If you were making nitric on an industrial scale, but not for making nitric at home yourself unless you just want to make it for an experiment to get a few milliliters of Nitric. You could probably make more nitric by removing your catalytic converter from your V8 engine and bubbling your truck exhaust gases through water, or by capturing the gases evolved from the plasma cutter of your welding shop and run them through a mist of water...
The most useful methods of making nitric acid have been discussed in great detail here on the forum, including why attempting to make nitric acid from lightning or a spark in your back yard would not be worth your time.
not so much for me, personally. i'm wanting to play around with the process a bit. see if i can find ways to tweek it here and there so it will be more efficient. if nothing else, it will provide me a project to keep my spare time occupied for a while. and who knows? i might actually succeed
Get a very high voltage power supply a hand full of pins or needle and be careful and study to understand the dangers of the deadly red cloud that is produced, Be careful with line voltage on the primary side of your power supply and understand its dangers, you will produce very little nitric, do not work indoors unless proper lab fume hood and other precautions are taken to ensure your safety, do not work in a shop or garage with any tools or metals you wish to keep, sunlight may decompose your nitric almost as fast as it forms, Gain an understanding of the dangers involved before attempting to create sparks, and the dangers of the different forms of nitric and the gases, Caution of explosions where your working wood paper and other organic materials in or around your shop lab if contaminated with nitric acid or its fumes gain a low flash point, and once nitrated could become as flammable or even explosive as gun cotton add that into the same area with a few million little needles making A few million little sparks and things could get entertaining to say the least.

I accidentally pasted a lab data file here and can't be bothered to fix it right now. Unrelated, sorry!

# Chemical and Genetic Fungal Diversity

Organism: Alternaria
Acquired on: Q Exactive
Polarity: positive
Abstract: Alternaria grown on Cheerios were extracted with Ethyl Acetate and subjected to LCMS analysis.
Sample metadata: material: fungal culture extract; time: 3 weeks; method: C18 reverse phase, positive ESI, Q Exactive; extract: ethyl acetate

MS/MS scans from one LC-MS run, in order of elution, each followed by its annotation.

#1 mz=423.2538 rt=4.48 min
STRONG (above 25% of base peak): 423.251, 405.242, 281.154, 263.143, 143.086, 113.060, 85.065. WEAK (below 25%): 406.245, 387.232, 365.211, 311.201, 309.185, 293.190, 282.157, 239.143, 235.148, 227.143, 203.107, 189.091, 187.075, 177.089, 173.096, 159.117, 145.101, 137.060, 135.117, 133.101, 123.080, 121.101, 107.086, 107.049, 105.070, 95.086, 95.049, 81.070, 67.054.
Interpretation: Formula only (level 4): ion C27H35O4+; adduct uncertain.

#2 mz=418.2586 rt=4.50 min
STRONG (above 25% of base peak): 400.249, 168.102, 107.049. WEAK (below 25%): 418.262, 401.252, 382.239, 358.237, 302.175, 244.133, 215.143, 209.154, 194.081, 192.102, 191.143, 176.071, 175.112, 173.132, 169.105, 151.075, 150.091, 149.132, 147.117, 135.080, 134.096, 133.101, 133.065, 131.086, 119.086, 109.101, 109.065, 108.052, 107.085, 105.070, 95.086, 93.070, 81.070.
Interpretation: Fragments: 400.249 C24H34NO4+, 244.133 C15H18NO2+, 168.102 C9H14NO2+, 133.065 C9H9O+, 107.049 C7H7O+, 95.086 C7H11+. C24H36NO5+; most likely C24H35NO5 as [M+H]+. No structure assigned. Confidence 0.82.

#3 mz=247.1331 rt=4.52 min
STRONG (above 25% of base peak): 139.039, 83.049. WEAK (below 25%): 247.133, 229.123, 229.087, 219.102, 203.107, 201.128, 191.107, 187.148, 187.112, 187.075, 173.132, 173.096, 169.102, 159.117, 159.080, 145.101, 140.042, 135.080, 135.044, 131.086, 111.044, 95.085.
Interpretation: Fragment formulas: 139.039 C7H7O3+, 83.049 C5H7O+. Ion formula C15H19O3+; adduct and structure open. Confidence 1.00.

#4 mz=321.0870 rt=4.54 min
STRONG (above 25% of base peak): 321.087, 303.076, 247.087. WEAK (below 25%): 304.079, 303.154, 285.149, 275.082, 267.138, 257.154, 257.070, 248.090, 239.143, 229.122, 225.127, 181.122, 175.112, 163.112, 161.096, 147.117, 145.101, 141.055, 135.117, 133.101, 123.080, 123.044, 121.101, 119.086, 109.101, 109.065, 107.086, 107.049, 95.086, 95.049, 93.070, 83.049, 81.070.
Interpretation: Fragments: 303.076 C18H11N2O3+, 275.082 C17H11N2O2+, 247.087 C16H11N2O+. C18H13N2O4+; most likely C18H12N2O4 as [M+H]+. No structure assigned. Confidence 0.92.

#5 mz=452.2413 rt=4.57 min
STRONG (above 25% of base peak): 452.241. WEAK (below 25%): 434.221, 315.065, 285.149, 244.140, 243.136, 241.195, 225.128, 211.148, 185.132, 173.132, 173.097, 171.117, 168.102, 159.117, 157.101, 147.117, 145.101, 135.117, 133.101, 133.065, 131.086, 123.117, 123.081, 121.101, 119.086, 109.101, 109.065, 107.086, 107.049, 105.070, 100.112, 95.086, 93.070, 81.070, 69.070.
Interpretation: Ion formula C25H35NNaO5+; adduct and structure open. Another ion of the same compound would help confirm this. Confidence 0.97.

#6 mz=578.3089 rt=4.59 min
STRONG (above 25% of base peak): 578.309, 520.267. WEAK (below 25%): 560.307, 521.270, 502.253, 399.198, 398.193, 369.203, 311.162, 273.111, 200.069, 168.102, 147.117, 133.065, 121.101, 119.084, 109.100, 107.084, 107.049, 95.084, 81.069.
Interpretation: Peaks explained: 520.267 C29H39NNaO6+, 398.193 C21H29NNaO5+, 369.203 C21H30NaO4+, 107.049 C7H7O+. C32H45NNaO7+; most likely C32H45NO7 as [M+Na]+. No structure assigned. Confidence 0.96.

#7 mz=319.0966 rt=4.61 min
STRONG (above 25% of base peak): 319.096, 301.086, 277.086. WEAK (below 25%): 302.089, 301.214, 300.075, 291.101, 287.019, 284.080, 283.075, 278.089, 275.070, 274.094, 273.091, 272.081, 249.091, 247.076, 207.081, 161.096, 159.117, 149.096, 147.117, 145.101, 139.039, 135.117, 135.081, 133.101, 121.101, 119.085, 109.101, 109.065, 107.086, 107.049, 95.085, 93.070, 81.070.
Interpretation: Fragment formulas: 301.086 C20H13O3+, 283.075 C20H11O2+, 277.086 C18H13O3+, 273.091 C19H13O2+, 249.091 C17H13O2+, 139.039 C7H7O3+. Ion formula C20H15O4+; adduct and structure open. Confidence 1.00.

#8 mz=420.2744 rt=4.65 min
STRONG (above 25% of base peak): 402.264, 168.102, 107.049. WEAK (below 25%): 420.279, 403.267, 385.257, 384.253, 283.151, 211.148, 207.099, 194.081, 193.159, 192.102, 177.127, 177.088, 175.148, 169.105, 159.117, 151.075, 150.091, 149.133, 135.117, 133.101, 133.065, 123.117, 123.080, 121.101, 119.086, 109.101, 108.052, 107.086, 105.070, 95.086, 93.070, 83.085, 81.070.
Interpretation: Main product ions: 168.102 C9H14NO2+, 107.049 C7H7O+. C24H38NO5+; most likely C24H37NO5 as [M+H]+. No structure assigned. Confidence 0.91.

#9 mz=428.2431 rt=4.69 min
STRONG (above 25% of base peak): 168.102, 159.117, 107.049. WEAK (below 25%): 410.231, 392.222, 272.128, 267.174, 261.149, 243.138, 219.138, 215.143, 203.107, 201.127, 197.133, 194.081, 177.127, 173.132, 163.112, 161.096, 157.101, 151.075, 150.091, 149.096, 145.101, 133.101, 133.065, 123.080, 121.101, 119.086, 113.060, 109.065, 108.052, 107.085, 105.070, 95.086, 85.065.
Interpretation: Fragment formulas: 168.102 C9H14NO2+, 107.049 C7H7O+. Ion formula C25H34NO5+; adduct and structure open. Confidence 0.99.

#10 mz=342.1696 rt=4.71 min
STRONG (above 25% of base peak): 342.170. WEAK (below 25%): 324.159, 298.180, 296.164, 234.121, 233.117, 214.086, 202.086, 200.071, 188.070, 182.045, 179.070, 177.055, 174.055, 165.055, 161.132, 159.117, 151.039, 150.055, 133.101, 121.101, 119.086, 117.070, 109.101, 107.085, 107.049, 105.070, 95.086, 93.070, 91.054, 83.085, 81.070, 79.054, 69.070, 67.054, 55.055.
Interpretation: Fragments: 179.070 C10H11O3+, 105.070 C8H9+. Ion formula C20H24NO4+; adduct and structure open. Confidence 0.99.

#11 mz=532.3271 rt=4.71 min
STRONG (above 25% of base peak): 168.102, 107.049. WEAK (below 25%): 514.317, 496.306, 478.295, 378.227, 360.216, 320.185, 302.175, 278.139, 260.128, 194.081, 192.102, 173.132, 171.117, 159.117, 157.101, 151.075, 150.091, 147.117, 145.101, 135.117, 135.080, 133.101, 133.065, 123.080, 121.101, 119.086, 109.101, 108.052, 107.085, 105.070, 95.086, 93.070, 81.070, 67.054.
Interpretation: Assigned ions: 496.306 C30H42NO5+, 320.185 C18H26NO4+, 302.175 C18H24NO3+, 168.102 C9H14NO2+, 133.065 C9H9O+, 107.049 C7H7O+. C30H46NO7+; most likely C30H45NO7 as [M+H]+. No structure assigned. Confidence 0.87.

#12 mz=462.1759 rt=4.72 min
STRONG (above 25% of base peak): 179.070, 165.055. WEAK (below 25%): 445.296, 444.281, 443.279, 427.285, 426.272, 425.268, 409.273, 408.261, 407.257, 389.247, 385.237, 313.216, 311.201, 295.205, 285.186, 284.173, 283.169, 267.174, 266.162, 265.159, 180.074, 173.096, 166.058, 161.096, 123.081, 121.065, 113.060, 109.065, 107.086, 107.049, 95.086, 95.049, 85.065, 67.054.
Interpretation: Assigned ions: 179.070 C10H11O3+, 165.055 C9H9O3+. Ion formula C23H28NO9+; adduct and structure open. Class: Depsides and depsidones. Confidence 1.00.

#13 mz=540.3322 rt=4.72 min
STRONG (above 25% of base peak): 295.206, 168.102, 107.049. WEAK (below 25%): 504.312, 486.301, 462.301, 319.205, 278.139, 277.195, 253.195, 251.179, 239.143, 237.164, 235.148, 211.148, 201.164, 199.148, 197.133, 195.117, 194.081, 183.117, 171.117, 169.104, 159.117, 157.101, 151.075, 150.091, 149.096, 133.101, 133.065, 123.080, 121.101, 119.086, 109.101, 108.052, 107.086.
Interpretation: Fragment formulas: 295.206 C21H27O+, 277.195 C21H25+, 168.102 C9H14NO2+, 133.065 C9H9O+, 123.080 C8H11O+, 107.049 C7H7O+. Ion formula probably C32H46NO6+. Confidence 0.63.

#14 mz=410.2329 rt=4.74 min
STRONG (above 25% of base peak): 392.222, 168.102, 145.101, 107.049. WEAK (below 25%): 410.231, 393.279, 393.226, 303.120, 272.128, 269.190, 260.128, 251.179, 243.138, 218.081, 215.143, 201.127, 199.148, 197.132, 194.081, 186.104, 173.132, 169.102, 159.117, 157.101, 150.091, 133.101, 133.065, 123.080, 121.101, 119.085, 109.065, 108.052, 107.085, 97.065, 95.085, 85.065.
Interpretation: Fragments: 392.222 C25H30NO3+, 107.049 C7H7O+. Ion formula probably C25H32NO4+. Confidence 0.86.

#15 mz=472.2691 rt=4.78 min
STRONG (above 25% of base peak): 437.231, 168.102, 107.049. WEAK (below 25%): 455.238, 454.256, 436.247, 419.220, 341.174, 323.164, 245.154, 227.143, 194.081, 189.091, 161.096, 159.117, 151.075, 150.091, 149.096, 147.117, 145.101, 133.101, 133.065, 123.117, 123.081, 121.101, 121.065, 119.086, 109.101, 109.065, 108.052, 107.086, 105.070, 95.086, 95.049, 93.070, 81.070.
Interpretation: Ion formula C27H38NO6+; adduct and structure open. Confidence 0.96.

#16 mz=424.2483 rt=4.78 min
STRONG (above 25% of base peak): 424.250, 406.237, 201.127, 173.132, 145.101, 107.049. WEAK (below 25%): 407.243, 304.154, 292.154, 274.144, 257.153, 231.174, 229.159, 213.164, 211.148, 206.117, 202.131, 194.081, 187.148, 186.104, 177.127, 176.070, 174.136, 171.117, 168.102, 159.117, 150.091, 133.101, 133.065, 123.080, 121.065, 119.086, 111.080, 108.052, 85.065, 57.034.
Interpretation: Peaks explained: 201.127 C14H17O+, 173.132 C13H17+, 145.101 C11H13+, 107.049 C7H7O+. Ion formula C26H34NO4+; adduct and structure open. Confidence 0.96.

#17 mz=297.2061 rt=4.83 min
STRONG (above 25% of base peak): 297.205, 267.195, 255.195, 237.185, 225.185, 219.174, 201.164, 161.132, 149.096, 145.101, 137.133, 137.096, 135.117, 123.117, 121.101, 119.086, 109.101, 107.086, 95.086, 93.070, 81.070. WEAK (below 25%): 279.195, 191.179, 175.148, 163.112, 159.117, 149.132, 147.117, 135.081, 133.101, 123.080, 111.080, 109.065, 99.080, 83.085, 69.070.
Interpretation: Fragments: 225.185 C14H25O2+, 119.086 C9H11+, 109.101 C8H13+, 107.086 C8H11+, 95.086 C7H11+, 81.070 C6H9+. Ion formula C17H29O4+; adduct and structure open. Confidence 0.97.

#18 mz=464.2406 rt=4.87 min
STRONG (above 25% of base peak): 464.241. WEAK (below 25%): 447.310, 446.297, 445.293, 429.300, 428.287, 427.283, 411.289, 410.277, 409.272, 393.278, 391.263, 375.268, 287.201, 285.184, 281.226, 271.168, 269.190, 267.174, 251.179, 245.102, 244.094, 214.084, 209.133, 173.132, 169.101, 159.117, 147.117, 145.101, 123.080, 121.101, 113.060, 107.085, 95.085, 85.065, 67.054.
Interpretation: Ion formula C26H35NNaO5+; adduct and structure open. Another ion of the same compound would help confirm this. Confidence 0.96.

Now with your shop on fire, because you did not research the dangers and there you stand with a gas mask on trying to explain to the authorities who are wondering why you were trying to make nitric acid with a tesla power supply hooked up to you and your neighbor's transformer (which happens to be smoking as the fire trucks drove by) and what that big red cloud all the firemen are choking on...
well, I had to have some fun, seriously study the dangers, start your experiments on a small scale after you understand the dangers involved, work your experiment up in scale after gaining some experience.
it would be an interesting experiment to watch, but I would not expect much more than just a small sample for all of the effort.
Now improving the battery, well that would pique my interest, and heck I could play with sparks and fumes there also, as long as I do not work beyond the limitations of my understanding of the dangers and have a fairly good understanding of the work I am doing or planning to do...
make no mistake. i full well know the dangers involved. only a fool would not take them into account here. and lets not forget that nitric acid is still an acid and can have some very unpleasant effects if mishandled. and i already know that the rate of production will not be overly fast. thats why i want to see if i can tweek it. i might not increase the rate of production so much as increase the efficiency of the process.